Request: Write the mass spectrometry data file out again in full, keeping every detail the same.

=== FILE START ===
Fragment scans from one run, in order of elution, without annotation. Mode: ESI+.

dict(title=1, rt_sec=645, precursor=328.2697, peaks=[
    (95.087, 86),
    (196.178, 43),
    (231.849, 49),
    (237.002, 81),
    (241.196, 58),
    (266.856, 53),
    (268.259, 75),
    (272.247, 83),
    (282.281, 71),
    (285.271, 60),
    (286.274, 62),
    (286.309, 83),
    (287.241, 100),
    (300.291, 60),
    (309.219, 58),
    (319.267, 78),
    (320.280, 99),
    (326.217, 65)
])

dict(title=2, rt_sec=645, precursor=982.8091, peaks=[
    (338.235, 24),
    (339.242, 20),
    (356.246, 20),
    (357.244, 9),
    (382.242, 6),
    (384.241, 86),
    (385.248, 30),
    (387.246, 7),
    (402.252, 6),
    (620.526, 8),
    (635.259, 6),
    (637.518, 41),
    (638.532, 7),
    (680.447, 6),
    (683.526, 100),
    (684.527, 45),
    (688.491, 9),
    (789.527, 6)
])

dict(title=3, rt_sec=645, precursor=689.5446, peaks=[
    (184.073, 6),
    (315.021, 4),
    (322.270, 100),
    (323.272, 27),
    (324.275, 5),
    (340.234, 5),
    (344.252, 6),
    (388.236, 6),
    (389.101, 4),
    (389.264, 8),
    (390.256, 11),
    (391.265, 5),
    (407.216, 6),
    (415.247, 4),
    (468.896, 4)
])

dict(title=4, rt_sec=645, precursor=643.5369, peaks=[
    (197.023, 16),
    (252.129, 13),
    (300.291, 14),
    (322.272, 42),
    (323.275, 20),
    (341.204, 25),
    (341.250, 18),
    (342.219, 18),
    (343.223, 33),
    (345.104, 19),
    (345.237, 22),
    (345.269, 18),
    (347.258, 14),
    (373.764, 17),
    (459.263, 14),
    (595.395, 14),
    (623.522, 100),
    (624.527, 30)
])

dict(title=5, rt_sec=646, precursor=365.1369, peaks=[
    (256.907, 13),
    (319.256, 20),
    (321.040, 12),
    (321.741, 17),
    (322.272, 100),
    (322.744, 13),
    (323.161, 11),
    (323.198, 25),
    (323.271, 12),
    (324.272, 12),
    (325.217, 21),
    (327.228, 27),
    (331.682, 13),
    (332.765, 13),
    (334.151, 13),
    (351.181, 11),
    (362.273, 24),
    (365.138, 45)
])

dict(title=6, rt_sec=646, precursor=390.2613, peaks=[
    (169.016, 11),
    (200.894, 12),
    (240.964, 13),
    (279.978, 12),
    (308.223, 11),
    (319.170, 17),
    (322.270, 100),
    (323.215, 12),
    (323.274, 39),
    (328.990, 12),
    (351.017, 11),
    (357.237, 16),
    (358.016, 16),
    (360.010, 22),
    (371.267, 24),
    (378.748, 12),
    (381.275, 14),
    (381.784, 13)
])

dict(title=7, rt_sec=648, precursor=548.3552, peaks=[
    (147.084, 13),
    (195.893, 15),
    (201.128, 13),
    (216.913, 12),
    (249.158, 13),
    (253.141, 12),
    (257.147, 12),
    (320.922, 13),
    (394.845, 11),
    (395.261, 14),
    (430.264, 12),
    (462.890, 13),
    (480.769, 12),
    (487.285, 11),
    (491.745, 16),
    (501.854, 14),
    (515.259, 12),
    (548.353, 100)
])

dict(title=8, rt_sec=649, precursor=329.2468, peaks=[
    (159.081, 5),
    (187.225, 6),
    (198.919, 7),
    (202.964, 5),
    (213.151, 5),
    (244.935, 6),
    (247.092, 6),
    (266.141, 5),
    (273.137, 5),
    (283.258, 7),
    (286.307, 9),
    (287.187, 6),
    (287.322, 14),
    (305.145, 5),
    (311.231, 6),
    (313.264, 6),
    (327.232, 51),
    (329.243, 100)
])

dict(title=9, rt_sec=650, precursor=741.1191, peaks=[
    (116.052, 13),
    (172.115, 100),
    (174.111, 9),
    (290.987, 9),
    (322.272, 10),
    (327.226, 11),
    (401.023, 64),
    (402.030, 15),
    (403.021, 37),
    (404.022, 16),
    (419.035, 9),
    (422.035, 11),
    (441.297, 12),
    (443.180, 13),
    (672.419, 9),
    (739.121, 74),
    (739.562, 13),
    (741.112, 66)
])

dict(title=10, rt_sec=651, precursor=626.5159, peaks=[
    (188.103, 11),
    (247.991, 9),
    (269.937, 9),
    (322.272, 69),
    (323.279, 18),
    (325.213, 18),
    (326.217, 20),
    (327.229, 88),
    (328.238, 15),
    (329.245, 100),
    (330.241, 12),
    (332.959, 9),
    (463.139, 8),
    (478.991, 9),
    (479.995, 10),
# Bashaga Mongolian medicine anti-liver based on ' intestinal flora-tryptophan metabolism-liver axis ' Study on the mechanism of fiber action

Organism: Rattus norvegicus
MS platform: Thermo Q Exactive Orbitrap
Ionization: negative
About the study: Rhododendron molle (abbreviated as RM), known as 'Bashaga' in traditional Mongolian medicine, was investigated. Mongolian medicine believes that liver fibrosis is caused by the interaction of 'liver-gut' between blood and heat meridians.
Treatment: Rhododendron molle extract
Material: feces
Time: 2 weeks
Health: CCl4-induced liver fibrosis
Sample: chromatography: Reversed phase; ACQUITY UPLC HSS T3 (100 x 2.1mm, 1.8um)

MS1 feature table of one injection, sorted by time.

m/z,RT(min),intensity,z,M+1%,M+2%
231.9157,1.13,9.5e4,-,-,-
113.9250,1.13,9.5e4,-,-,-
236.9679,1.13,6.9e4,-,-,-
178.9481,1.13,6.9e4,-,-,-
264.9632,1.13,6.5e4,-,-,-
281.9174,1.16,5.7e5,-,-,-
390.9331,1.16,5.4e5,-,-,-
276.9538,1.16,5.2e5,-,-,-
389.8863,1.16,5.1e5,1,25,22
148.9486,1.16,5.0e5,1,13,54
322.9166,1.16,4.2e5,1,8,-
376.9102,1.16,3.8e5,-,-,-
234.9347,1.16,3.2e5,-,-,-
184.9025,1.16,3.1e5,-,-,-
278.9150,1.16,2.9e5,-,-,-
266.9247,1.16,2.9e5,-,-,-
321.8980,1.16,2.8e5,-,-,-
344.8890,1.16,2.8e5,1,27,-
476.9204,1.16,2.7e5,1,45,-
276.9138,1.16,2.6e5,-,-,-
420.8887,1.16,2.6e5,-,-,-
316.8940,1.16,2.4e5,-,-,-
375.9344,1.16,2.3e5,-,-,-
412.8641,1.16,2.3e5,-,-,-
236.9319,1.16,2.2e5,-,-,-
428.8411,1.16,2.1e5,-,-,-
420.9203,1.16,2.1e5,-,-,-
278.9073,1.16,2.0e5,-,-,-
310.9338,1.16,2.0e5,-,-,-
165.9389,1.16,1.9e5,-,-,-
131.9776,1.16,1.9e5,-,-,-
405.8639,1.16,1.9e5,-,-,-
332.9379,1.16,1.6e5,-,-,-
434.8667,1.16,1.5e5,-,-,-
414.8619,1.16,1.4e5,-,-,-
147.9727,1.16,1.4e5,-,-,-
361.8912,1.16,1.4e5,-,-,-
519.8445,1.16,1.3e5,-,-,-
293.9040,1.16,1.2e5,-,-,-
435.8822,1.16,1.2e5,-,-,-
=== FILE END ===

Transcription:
Fragment scans from one run, in order of elution, without annotation. Mode: ESI+.

dict(title=1, rt_sec=645, precursor=328.2697, peaks=[
    (95.087, 86),
    (196.178, 43),
    (231.849, 49),
    (237.002, 81),
    (241.196, 58),
    (266.856, 53),
    (268.259, 75),
    (272.247, 83),
    (282.281, 71),
    (285.271, 60),
    (286.274, 62),
    (286.309, 83),
    (287.241, 100),
    (300.291, 60),
    (309.219, 58),
    (319.267, 78),
    (320.280, 99),
    (326.217, 65)
])

dict(title=2, rt_sec=645, precursor=982.8091, peaks=[
    (338.235, 24),
    (339.242, 20),
    (356.246, 20),
    (357.244, 9),
    (382.242, 6),
    (384.241, 86),
    (385.248, 30),
    (387.246, 7),
    (402.252, 6),
    (620.526, 8),
    (635.259, 6),
    (637.518, 41),
    (638.532, 7),
    (680.447, 6),
    (683.526, 100),
    (684.527, 45),
    (688.491, 9),
    (789.527, 6)
])

dict(title=3, rt_sec=645, precursor=689.5446, peaks=[
    (184.073, 6),
    (315.021, 4),
    (322.270, 100),
    (323.272, 27),
    (324.275, 5),
    (340.234, 5),
    (344.252, 6),
    (388.236, 6),
    (389.101, 4),
    (389.264, 8),
    (390.256, 11),
    (391.265, 5),
    (407.216, 6),
    (415.247, 4),
    (468.896, 4)
])

dict(title=4, rt_sec=645, precursor=643.5369, peaks=[
    (197.023, 16),
    (252.129, 13),
    (300.291, 14),
    (322.272, 42),
    (323.275, 20),
    (341.204, 25),
    (341.250, 18),
    (342.219, 18),
    (343.223, 33),
    (345.104, 19),
    (345.237, 22),
    (345.269, 18),
    (347.258, 14),
    (373.764, 17),
    (459.263, 14),
    (595.395, 14),
    (623.522, 100),
    (624.527, 30)
])

dict(title=5, rt_sec=646, precursor=365.1369, peaks=[
    (256.907, 13),
    (319.256, 20),
    (321.040, 12),
    (321.741, 17),
    (322.272, 100),
    (322.744, 13),
    (323.161, 11),
    (323.198, 25),
    (323.271, 12),
    (324.272, 12),
    (325.217, 21),
    (327.228, 27),
    (331.682, 13),
    (332.765, 13),
    (334.151, 13),
    (351.181, 11),
    (362.273, 24),
    (365.138, 45)
])

dict(title=6, rt_sec=646, precursor=390.2613, peaks=[
    (169.016, 11),
    (200.894, 12),
    (240.964, 13),
    (279.978, 12),
    (308.223, 11),
    (319.170, 17),
    (322.270, 100),
    (323.215, 12),
    (323.274, 39),
    (328.990, 12),
    (351.017, 11),
    (357.237, 16),
    (358.016, 16),
    (360.010, 22),
    (371.267, 24),
    (378.748, 12),
    (381.275, 14),
    (381.784, 13)
])

dict(title=7, rt_sec=648, precursor=548.3552, peaks=[
    (147.084, 13),
    (195.893, 15),
    (201.128, 13),
    (216.913, 12),
    (249.158, 13),
    (253.141, 12),
    (257.147, 12),
    (320.922, 13),
    (394.845, 11),
    (395.261, 14),
    (430.264, 12),
    (462.890, 13),
    (480.769, 12),
    (487.285, 11),
    (491.745, 16),
    (501.854, 14),
    (515.259, 12),
    (548.353, 100)
])

dict(title=8, rt_sec=649, precursor=329.2468, peaks=[
    (159.081, 5),
    (187.225, 6),
    (198.919, 7),
    (202.964, 5),
    (213.151, 5),
    (244.935, 6),
    (247.092, 6),
    (266.141, 5),
    (273.137, 5),
    (283.258, 7),
    (286.307, 9),
    (287.187, 6),
    (287.322, 14),
    (305.145, 5),
    (311.231, 6),
    (313.264, 6),
    (327.232, 51),
    (329.243, 100)
])

dict(title=9, rt_sec=650, precursor=741.1191, peaks=[
    (116.052, 13),
    (172.115, 100),
    (174.111, 9),
    (290.987, 9),
    (322.272, 10),
    (327.226, 11),
    (401.023, 64),
    (402.030, 15),
    (403.021, 37),
    (404.022, 16),
    (419.035, 9),
    (422.035, 11),
    (441.297, 12),
    (443.180, 13),
    (672.419, 9),
    (739.121, 74),
    (739.562, 13),
    (741.112, 66)
])

dict(title=10, rt_sec=651, precursor=626.5159, peaks=[
    (188.103, 11),
    (247.991, 9),
    (269.937, 9),
    (322.272, 69),
    (323.279, 18),
    (325.213, 18),
    (326.217, 20),
    (327.229, 88),
    (328.238, 15),
    (329.245, 100),
    (330.241, 12),
    (332.959, 9),
    (463.139, 8),
    (478.991, 9),
    (479.995, 10),
# Bashaga Mongolian medicine anti-liver based on ' intestinal flora-tryptophan metabolism-liver axis ' Study on the mechanism of fiber action

Organism: Rattus norvegicus
MS platform: Thermo Q Exactive Orbitrap
Ionization: negative
About the study: Rhododendron molle (abbreviated as RM), known as 'Bashaga' in traditional Mongolian medicine, was investigated. Mongolian medicine believes that liver fibrosis is caused by the interaction of 'liver-gut' between blood and heat meridians.
Treatment: Rhododendron molle extract
Material: feces
Time: 2 weeks
Health: CCl4-induced liver fibrosis
Sample: chromatography: Reversed phase; ACQUITY UPLC HSS T3 (100 x 2.1mm, 1.8um)

MS1 feature table of one injection, sorted by time.

m/z,RT(min),intensity,z,M+1%,M+2%
231.9157,1.13,9.5e4,-,-,-
113.9250,1.13,9.5e4,-,-,-
236.9679,1.13,6.9e4,-,-,-
178.9481,1.13,6.9e4,-,-,-
264.9632,1.13,6.5e4,-,-,-
281.9174,1.16,5.7e5,-,-,-
390.9331,1.16,5.4e5,-,-,-
276.9538,1.16,5.2e5,-,-,-
389.8863,1.16,5.1e5,1,25,22
148.9486,1.16,5.0e5,1,13,54
322.9166,1.16,4.2e5,1,8,-
376.9102,1.16,3.8e5,-,-,-
234.9347,1.16,3.2e5,-,-,-
184.9025,1.16,3.1e5,-,-,-
278.9150,1.16,2.9e5,-,-,-
266.9247,1.16,2.9e5,-,-,-
321.8980,1.16,2.8e5,-,-,-
344.8890,1.16,2.8e5,1,27,-
476.9204,1.16,2.7e5,1,45,-
276.9138,1.16,2.6e5,-,-,-
420.8887,1.16,2.6e5,-,-,-
316.8940,1.16,2.4e5,-,-,-
375.9344,1.16,2.3e5,-,-,-
412.8641,1.16,2.3e5,-,-,-
236.9319,1.16,2.2e5,-,-,-
428.8411,1.16,2.1e5,-,-,-
420.9203,1.16,2.1e5,-,-,-
278.9073,1.16,2.0e5,-,-,-
310.9338,1.16,2.0e5,-,-,-
165.9389,1.16,1.9e5,-,-,-
131.9776,1.16,1.9e5,-,-,-
405.8639,1.16,1.9e5,-,-,-
332.9379,1.16,1.6e5,-,-,-
434.8667,1.16,1.5e5,-,-,-
414.8619,1.16,1.4e5,-,-,-
147.9727,1.16,1.4e5,-,-,-
361.8912,1.16,1.4e5,-,-,-
519.8445,1.16,1.3e5,-,-,-
293.9040,1.16,1.2e5,-,-,-
435.8822,1.16,1.2e5,-,-,-